Monday, May 01, 2006

Christianity Rediscovered Chapter 4

And we come to the fourth chapter.

I read this chapter in my car, while waiting at a friend's baby dedication party. I had the sunroof open and thus I got a weird sunburn line on my arm. Ah the perils of reading.

I think he closes some of the open ends he created in the last chapter, but opens some more for us to explore.

what do you all think?

7 comments:

Josh said...

Holy Moly this chapter was loaded. I think books could be written on this chapter alone...

So I'll start with a novellete (Sp?)

1. HUMOR: from the way he writes, he sounds like he'd be a funny guy to be around. i love his accounts of the masai people. the story of the old man, Keriko, who was having a hard time thinking, was great. i think i feel like keriko sometimes...and when he tried to tell the story about creation...ha!

2. GOING TRIBAL: i really liked his thoughts on how many times it's easy to make God "god" by trying to fit him into our cultural framework, making him God of America, or god of the church.

3. NOT FOUND OR NOT COMPLETELY FOUND? i appreciated his honesty in talking about how his people hadn't found the most high God, but I'm a little skeptical of that approach. I might try to distinguish between saying that we haven't found God and saying we haven't discovered all of the depths of God. If we're talking in relational terms, I can say that I don't completely know my wife, but I wouldn't say I haven't found her and am searching for her. with that said, I come to what i liked about his statement...

4. SEARCH WITH US: with the idea that we are still discovering the depths of who God is, we invite others into the journey that we have already started (and maybe they have too)...the amount of humility in the invitation is inviting in itself. it seems that when he invited the people to search for the God of all people, the search led to...

5. AWAKENINGS: i loved the story where the lady has the brilliant insight that if God is the God of all tribes, then she must love the tribe down the road. i think about my own awakenings, and they have always been when i have been led to think differently of God. i think he is right when he points out that God is searching for us. God is the lion. our search for him is not complete without the knowledge that he's in pursuit of us. but i am not sure of his leaning towards not teaching about...

6. SIN: i agree that many times we put way to much emphasis on making sure people are concerned and convinced about their own sin. but i think what's really happened is that sin has become a topic apart from God (thus being a topic without hope), rather than an explanation of some of the difficulties we experience. if we continue with the thoughts of God as relational, driven towards all men, loving all no matter what, then we can talk about how man often goes another way. the term sin is merely a label for what all of us experience. i think part of helping people understand the world, is helping them label their experience in light of who God is. so sin is anything that tears apart the relationships that God designed to be good and true. so maybe the point of teaching about God is to teach who God is and who we were made to be. but i think it is difficult to talk about who we are made to be without talking about the reality we deal with every day, which is often far from the loving and generous people God made us to be. then you're not "selling guilt", but labeling what others are experiencing.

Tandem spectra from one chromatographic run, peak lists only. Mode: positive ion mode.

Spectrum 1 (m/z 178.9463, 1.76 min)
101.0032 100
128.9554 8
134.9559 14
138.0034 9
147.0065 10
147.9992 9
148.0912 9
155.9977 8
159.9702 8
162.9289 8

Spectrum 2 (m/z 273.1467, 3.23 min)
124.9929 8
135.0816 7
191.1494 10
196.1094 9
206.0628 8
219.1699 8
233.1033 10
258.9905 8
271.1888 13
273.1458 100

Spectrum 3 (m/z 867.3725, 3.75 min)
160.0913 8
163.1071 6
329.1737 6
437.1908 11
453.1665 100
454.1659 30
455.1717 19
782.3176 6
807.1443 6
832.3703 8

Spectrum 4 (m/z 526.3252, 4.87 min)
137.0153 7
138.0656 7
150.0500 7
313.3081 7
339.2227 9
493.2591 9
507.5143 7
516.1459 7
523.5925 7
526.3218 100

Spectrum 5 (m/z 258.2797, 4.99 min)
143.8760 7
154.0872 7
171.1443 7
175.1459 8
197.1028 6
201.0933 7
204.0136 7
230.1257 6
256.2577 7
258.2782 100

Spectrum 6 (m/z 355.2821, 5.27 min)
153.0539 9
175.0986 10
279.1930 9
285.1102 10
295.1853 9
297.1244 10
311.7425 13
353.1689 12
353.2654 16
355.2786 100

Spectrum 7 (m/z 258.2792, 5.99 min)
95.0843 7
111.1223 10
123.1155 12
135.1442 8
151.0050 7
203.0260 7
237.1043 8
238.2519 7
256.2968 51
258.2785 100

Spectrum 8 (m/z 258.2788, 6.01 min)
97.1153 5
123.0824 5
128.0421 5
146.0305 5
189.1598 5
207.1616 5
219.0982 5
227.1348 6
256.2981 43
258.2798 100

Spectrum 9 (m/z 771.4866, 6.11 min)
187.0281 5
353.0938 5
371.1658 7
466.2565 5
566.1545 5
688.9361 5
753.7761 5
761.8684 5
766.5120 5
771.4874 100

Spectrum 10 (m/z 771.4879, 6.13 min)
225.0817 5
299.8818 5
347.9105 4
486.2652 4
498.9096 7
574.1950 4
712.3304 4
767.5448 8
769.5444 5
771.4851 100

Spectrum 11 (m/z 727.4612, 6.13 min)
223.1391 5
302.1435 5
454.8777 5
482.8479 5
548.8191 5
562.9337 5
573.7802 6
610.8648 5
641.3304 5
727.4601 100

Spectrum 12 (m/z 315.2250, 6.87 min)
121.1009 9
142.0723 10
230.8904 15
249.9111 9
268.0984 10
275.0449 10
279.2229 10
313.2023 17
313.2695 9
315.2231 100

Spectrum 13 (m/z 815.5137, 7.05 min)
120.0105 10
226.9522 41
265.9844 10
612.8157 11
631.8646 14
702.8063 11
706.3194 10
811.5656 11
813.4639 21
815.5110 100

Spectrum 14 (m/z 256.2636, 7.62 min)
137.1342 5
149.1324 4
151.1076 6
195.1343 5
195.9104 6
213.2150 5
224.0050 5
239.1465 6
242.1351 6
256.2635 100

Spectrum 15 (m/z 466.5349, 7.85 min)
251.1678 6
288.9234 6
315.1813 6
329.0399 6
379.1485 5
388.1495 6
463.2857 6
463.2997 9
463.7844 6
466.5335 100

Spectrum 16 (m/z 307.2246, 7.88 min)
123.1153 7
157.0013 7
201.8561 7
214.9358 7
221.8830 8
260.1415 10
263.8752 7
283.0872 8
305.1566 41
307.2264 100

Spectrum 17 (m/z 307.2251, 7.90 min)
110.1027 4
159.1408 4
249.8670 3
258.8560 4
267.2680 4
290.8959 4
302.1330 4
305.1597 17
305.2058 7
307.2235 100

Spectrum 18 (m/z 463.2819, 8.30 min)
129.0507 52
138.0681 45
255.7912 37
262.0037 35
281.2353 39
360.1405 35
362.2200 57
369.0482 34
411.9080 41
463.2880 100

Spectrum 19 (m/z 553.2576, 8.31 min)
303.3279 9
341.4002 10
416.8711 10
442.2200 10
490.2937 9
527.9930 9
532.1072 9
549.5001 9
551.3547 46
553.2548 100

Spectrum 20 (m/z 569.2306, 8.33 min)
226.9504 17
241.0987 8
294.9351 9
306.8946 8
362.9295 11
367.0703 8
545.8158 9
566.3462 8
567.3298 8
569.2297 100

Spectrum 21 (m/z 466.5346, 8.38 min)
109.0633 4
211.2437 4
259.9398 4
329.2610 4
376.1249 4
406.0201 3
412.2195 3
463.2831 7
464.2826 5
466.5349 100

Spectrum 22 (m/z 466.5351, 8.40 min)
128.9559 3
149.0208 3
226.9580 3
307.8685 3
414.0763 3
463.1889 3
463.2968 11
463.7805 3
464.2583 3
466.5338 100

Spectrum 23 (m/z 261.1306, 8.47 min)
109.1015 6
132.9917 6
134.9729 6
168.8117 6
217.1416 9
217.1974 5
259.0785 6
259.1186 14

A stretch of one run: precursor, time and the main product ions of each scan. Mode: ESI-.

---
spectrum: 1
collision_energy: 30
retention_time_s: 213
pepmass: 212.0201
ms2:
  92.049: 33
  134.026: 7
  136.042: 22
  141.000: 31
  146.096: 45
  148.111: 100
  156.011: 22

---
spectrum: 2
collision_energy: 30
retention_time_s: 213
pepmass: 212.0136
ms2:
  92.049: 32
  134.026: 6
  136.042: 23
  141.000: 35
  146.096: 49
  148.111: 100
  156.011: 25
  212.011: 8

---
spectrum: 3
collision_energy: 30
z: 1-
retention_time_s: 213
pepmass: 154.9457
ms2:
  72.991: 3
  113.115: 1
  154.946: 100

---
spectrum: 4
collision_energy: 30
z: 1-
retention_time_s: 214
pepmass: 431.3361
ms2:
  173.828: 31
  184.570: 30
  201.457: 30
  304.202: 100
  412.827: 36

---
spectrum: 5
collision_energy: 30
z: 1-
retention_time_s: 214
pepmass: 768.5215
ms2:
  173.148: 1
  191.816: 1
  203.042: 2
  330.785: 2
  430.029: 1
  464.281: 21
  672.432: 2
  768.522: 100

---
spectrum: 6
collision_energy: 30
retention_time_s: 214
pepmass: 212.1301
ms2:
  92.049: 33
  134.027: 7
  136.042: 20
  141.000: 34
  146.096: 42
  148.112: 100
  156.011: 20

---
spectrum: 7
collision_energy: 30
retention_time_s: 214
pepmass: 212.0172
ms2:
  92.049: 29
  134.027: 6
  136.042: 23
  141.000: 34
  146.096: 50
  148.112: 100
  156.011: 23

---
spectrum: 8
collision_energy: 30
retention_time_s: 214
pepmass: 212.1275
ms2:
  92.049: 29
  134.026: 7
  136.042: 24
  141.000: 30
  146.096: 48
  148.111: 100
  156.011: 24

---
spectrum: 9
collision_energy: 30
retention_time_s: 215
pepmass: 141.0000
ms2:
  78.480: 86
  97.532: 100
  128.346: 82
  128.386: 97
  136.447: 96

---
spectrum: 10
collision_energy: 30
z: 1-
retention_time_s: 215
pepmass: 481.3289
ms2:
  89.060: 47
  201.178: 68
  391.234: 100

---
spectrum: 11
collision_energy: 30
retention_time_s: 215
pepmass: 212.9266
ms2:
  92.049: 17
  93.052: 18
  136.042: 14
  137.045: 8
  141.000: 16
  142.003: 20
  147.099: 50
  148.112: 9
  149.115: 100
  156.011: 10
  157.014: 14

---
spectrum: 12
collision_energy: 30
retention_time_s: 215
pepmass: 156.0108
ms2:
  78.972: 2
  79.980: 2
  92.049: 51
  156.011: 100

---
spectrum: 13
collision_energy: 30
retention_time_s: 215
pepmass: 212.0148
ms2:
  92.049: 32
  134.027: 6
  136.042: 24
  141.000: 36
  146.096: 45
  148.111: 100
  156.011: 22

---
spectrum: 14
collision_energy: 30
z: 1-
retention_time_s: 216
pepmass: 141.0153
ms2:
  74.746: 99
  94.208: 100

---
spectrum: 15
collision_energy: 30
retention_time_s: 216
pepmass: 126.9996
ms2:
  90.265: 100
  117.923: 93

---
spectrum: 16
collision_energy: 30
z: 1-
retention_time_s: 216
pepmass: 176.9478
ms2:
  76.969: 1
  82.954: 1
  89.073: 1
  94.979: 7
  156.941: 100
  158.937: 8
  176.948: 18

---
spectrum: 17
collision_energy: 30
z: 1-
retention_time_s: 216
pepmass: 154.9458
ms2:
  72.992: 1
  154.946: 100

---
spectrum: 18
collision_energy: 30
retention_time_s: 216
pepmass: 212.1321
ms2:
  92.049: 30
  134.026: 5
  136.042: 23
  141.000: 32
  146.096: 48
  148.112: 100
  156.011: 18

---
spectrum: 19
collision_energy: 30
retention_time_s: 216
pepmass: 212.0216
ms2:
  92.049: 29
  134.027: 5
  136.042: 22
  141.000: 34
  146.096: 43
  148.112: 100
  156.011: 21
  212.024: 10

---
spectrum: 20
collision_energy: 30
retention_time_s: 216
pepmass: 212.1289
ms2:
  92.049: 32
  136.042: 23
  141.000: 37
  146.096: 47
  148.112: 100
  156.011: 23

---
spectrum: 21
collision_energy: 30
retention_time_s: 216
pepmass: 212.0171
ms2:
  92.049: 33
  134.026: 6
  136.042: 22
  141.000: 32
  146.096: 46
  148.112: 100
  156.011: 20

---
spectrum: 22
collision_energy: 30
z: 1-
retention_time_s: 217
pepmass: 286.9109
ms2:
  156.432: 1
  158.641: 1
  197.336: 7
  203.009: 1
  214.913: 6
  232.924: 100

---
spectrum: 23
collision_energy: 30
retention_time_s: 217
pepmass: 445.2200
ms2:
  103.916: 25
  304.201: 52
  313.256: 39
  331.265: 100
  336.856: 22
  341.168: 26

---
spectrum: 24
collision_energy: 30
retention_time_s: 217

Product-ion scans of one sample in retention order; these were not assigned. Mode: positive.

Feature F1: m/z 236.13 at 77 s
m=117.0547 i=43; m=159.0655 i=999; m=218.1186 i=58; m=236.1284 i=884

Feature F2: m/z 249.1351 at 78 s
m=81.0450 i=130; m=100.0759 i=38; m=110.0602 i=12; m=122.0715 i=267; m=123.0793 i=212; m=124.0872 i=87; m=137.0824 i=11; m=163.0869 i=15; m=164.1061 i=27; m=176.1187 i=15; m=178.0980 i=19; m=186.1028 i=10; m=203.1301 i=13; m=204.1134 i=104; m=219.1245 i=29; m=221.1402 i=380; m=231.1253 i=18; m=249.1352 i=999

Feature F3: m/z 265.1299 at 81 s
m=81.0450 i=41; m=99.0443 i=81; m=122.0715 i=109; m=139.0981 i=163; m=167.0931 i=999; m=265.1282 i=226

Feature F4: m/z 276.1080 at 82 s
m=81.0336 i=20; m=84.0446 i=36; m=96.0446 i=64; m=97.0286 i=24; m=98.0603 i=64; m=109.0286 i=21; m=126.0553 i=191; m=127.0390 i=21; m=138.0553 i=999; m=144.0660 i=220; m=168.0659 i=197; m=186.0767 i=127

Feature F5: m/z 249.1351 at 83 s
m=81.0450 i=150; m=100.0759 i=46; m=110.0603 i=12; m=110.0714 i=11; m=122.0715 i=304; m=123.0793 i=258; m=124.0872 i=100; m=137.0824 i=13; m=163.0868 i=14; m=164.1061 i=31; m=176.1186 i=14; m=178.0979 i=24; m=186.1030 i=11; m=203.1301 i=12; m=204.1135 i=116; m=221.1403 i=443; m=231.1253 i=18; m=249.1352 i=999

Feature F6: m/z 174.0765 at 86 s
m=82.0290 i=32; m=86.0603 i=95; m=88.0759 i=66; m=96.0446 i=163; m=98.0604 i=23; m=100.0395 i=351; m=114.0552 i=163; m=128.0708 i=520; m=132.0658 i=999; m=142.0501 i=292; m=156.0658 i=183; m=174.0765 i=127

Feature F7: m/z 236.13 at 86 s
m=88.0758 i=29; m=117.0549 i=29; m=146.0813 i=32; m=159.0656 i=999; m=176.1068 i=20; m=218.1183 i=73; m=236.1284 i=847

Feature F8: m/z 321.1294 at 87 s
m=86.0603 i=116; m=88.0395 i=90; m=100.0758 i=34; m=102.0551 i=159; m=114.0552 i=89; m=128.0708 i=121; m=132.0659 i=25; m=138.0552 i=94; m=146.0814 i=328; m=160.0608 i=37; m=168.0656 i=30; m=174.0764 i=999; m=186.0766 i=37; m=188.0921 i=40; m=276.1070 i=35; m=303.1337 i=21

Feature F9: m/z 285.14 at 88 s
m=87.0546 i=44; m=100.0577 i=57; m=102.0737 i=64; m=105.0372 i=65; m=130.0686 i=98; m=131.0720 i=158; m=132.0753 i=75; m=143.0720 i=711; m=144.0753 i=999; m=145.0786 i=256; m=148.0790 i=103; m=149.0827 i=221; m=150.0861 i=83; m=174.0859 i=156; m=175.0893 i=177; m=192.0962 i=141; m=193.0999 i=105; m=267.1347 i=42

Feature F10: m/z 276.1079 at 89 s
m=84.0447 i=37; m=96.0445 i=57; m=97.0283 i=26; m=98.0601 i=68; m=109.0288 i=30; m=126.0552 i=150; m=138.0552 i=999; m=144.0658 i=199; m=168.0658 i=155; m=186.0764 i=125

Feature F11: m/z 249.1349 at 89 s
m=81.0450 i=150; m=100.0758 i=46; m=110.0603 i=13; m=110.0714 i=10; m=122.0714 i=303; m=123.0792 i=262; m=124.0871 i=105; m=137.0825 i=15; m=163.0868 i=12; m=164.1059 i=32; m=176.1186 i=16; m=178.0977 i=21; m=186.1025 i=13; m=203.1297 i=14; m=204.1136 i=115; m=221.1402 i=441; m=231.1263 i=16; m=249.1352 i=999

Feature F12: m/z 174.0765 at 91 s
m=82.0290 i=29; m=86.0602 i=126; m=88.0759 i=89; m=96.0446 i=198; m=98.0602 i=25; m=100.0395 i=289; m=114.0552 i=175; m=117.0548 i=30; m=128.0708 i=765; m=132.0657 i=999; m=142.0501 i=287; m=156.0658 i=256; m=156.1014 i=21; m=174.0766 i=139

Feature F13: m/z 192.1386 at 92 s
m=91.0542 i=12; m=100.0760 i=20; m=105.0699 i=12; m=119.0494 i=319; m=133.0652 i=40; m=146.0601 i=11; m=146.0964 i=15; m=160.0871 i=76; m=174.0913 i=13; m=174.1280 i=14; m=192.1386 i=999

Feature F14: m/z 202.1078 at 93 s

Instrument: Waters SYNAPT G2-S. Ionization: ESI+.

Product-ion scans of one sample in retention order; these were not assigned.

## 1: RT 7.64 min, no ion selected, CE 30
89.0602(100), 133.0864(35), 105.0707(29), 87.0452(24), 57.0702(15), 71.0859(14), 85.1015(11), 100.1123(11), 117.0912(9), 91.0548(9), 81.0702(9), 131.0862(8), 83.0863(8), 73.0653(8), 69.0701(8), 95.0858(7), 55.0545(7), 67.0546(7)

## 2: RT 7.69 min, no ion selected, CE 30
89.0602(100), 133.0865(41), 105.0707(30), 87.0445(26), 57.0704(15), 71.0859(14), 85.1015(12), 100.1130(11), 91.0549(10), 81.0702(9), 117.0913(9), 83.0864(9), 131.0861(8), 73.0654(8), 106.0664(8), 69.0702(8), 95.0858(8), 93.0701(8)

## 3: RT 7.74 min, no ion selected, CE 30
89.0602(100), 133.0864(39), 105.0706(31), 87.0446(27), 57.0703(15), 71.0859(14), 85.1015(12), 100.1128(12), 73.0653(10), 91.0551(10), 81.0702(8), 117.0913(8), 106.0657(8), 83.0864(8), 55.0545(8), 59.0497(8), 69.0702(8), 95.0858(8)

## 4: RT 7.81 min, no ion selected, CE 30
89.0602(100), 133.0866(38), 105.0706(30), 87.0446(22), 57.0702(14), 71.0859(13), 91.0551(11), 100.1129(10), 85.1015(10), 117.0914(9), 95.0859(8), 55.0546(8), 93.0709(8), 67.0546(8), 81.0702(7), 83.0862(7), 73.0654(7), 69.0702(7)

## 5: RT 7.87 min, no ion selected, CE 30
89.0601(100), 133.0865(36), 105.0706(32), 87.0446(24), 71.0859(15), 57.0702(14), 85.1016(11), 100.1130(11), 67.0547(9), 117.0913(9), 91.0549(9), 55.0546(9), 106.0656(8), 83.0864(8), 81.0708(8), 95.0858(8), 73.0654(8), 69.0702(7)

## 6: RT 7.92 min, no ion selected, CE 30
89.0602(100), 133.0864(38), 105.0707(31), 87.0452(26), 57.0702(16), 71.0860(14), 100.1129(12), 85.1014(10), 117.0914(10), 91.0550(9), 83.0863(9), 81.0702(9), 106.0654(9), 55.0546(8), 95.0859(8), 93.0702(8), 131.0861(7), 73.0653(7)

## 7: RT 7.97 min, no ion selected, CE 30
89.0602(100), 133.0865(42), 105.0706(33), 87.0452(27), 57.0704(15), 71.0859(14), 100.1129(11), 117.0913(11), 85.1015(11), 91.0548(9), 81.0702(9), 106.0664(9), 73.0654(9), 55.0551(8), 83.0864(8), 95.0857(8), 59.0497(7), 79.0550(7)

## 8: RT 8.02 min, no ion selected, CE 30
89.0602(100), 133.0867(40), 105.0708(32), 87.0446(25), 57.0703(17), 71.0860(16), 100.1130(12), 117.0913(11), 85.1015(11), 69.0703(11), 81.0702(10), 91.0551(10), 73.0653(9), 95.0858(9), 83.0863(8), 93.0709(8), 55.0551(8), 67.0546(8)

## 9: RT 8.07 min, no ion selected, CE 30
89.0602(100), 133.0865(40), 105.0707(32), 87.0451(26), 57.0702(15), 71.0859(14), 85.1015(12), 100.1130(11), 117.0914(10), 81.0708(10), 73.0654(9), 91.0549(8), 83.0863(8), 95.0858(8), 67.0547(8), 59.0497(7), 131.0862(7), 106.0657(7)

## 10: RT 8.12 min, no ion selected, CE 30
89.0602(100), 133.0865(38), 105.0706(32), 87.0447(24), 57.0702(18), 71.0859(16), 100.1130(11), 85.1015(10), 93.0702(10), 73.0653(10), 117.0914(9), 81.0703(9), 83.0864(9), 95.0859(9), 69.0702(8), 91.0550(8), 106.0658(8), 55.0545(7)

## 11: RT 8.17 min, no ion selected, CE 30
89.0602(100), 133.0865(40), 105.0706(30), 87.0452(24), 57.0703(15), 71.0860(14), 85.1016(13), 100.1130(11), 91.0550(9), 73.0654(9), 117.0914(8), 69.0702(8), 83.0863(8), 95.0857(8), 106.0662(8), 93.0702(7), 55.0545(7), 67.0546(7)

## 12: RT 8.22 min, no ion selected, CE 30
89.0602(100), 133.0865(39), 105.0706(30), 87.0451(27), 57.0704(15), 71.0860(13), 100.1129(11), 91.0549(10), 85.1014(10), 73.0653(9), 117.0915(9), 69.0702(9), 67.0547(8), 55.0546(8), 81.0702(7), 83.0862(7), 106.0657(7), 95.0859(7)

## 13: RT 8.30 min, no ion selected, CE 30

7. DANG THIS IS LONG: and there's way way more...sacraments, faith, church as salvation...

So, any thoughts?

Nate said...

I've got a few thoughts...
First of all, this whole chapter is fascinating.

What Josh describes as "Going Tribal" fascinates me. I've been working closely with American Indians and have seen how America's own sense of "Manifest Destiny" or the idea of a God who supports only the while euro-centric view of things has caused so much pain and bondage. His kingdom is bigger than sides. So the question to be asked becomes, what are the small ways that we rationalize our own culture's view of the world and make it the Lords? I run away from this question because it will change foundation on which I understand God.

His method of having a conversation with a friend to discover god reminds me of E Stanly Jones and his book "The Christ of the Indian Road." There is a vulunerablity to their methodology that I deeply respect and value.

"This young lady's difficulty lay in extending the obligation of love not to me and my white faced tribe, or to the brown-faced Indian traders, or to the people of hostile, alien tribes surrounding her own. Her difficulty lay within her own tribe, towards people of another clan who lived three miles down the road. That was a giant steop for her. That was the chasm impossible to cross. That was the testing point of Christianity."
The testing point for us now lies in the same thing...to love those we see every day and forcibly remove from our minds...